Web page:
Saniya Malhotra in Photograph

3. Saniya Malhotra: Photograph

The extremely gracious Saniya Malhotra as Miloni is soaked in melancholy, written like a poem. She is a CA Foundation topper now preparing for CA Inter, says her Father. After this scene only we get to see Miloni: who is in a textile shop middled between a Mother and Sister selecting her dress – overriding and excluding her interests. They selects pink over yellow. She doesn’t have a voice. We get a holded mirror shot of Miloni looking into the mirror with the Yellow Salwar after the fuss is over. It’s her real self that is reflected. Saniya’s nuanced acting has a lyrical envity surrounding, which strips slowly when Rafi comes to her Life. He writes to his grandmother, ‘Her eyes are full of questions but also full of answers, her smile takes away all the troubles, And her laugh, remember the first rains in our farm? Her name is beautiful too, Noorin! Miloni wants to be this Noorin of Rafi. She don’t want to be or isn’t, the lady in the Hoardings of Anmol Sir’s coaching institute.

Nivin Pauly in Moothon

2. Nivin Pauly: Moothon

Nivin Pauly, the actor who’s largely classified with the tag ‘safe zone’ does every effing thing that you’ll never ever anticipate from him. Nivin is Akbar, a character who has an enigmatic two-phased timeline. In Bombay he is Bhai, a gangster smug who smokes dope all the time and forwards a child trafficking business. He is outright vigious. Bhai blabbers a story about a man who came to Mumbai a long time ago, who survived the gullies by doing miscellaneous jobs and from getting hit by cops. He says he killed him. Probably Akbar is referring to himself. The backstory he has buried deep inside. We get cut to this backstory after an important revelation at the interval block, Nivin Pauly returns to his forte. But even here, pauly seems to be out of his zone. He is an adept at Kuthu Ratheeb. His sexuality is beautifully decorated. A mirror scene where he relives a beautiful moment with a feminine glance is the best Nivin has ever done in his whole career so far. The kind of psychological transition that Akbar goes through when Mulla’s track is lost and a forthcoming breakdown with Shashank is exquisitely inhibited and exhibited by Pauly. Undoubtedly a career redefining performance.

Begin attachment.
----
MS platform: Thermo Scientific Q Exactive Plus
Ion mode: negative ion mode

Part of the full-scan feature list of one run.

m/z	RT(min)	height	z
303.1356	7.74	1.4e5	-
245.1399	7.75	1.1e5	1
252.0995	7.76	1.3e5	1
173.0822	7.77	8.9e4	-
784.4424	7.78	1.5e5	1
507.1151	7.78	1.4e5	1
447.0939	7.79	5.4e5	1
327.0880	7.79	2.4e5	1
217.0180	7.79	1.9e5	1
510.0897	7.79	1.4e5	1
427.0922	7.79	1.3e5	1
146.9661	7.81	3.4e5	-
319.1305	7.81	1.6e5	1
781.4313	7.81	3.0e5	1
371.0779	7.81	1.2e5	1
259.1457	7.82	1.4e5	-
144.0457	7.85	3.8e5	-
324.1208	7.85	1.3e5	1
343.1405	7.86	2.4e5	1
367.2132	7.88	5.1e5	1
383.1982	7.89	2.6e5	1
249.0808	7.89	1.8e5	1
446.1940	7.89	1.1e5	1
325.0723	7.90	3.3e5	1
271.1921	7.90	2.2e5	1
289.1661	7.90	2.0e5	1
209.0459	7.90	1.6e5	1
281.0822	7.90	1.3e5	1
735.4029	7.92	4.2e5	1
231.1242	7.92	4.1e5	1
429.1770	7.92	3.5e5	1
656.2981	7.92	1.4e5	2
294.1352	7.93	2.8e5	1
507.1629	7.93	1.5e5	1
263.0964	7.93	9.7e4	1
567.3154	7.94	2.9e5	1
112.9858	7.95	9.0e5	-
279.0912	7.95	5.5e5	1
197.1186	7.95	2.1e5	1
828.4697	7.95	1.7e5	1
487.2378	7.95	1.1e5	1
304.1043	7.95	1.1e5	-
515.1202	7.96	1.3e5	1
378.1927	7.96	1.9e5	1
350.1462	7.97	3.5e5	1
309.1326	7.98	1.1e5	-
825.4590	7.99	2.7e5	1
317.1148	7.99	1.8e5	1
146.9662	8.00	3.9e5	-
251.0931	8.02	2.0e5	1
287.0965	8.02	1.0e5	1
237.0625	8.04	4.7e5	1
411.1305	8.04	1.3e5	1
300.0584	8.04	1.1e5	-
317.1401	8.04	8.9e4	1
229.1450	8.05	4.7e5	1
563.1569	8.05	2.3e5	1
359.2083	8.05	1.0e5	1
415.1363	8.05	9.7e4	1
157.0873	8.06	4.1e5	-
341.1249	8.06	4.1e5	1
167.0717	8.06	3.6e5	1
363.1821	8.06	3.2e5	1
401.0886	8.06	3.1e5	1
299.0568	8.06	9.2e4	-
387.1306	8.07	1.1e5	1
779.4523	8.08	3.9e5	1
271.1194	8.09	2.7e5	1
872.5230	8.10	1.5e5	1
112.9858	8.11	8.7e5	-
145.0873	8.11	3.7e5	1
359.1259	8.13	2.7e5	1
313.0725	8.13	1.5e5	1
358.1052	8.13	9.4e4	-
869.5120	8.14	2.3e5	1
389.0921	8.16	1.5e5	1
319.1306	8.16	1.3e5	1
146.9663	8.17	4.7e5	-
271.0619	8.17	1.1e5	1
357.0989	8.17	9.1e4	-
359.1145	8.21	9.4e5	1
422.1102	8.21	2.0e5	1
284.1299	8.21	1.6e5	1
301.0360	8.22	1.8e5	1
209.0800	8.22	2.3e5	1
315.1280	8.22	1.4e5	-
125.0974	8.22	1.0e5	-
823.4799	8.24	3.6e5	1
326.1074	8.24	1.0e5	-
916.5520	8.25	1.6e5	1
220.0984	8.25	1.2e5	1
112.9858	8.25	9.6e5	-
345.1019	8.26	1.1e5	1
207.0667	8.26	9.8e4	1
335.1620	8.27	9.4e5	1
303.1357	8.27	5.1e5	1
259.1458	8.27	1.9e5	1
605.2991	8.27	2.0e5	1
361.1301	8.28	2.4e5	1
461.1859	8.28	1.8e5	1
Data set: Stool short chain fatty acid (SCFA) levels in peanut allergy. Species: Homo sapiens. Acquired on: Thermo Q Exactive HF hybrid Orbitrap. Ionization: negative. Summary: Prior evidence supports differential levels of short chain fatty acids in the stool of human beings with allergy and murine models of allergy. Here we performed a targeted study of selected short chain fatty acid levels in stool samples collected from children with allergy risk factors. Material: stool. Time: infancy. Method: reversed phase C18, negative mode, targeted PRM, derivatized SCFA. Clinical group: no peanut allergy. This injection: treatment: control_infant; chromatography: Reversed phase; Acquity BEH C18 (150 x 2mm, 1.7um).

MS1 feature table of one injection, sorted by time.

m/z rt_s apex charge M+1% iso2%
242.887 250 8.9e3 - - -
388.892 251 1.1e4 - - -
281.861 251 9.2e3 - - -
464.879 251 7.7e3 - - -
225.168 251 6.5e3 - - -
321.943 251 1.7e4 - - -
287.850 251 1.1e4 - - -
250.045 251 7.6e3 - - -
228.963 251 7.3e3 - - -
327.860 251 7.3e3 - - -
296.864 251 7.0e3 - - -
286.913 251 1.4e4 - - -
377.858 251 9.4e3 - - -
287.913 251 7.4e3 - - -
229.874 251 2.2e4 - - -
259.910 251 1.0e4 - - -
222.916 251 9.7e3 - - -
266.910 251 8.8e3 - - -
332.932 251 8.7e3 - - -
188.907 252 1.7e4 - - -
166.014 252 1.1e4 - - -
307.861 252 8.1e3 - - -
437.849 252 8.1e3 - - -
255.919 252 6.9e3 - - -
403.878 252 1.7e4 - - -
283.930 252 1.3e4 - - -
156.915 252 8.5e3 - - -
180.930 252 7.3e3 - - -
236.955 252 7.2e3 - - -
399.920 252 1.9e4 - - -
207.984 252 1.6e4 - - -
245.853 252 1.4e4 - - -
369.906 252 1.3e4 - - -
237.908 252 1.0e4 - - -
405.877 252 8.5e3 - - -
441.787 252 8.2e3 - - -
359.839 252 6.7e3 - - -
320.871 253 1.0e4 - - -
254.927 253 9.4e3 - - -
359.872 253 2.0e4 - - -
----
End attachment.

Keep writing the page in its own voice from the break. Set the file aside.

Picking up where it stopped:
Mammootty in Peranbu

1. Mammootty: Peranbu

Easily the best performance of the year. Amudhavan is a testament to the legend’s acting chops. Peranbu is a journey through the lives of a NRI Father who permanently returns to India for taking care of his daughter. Mammootty, with his impeccable voice modulations narrates 14 different chapters of Nature, episodes of Amudhavan’s life after returning from Dubai. You won’t find a more earnest-to-goodness character this year. Amudhavan doesn’t blame his wife for eloping, he also understands the state of trouble of the girl who cheated him is in. A scene in which he asks the employee of an NGO a male prostitute for his daughter and getting slap, no other superstar will agree to act in one such scene other than Mammootty. Also, the scene following that where he tears up, no one can replace the Actor too. This is why he is par excellence. Ram’s writing always has an irreverence and ignorance to the social strata.

In one of the most devastating scenes in Peranbu, Amudhvan decides to suicide with her daughter. Before we get to know this revelation, Mammootty terrifically glares into the sea. He elevates Ram’s writing in addition with giving a chilling effect. The role was rejected for National Awards last year (As the film was censored in 2018) by the regional panel, what more saddening was seeing the one who end up grabbing that award instead. Worst Jury politics ever.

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About the Author

Arjun Anand
CA Student who's enthusiastic about films.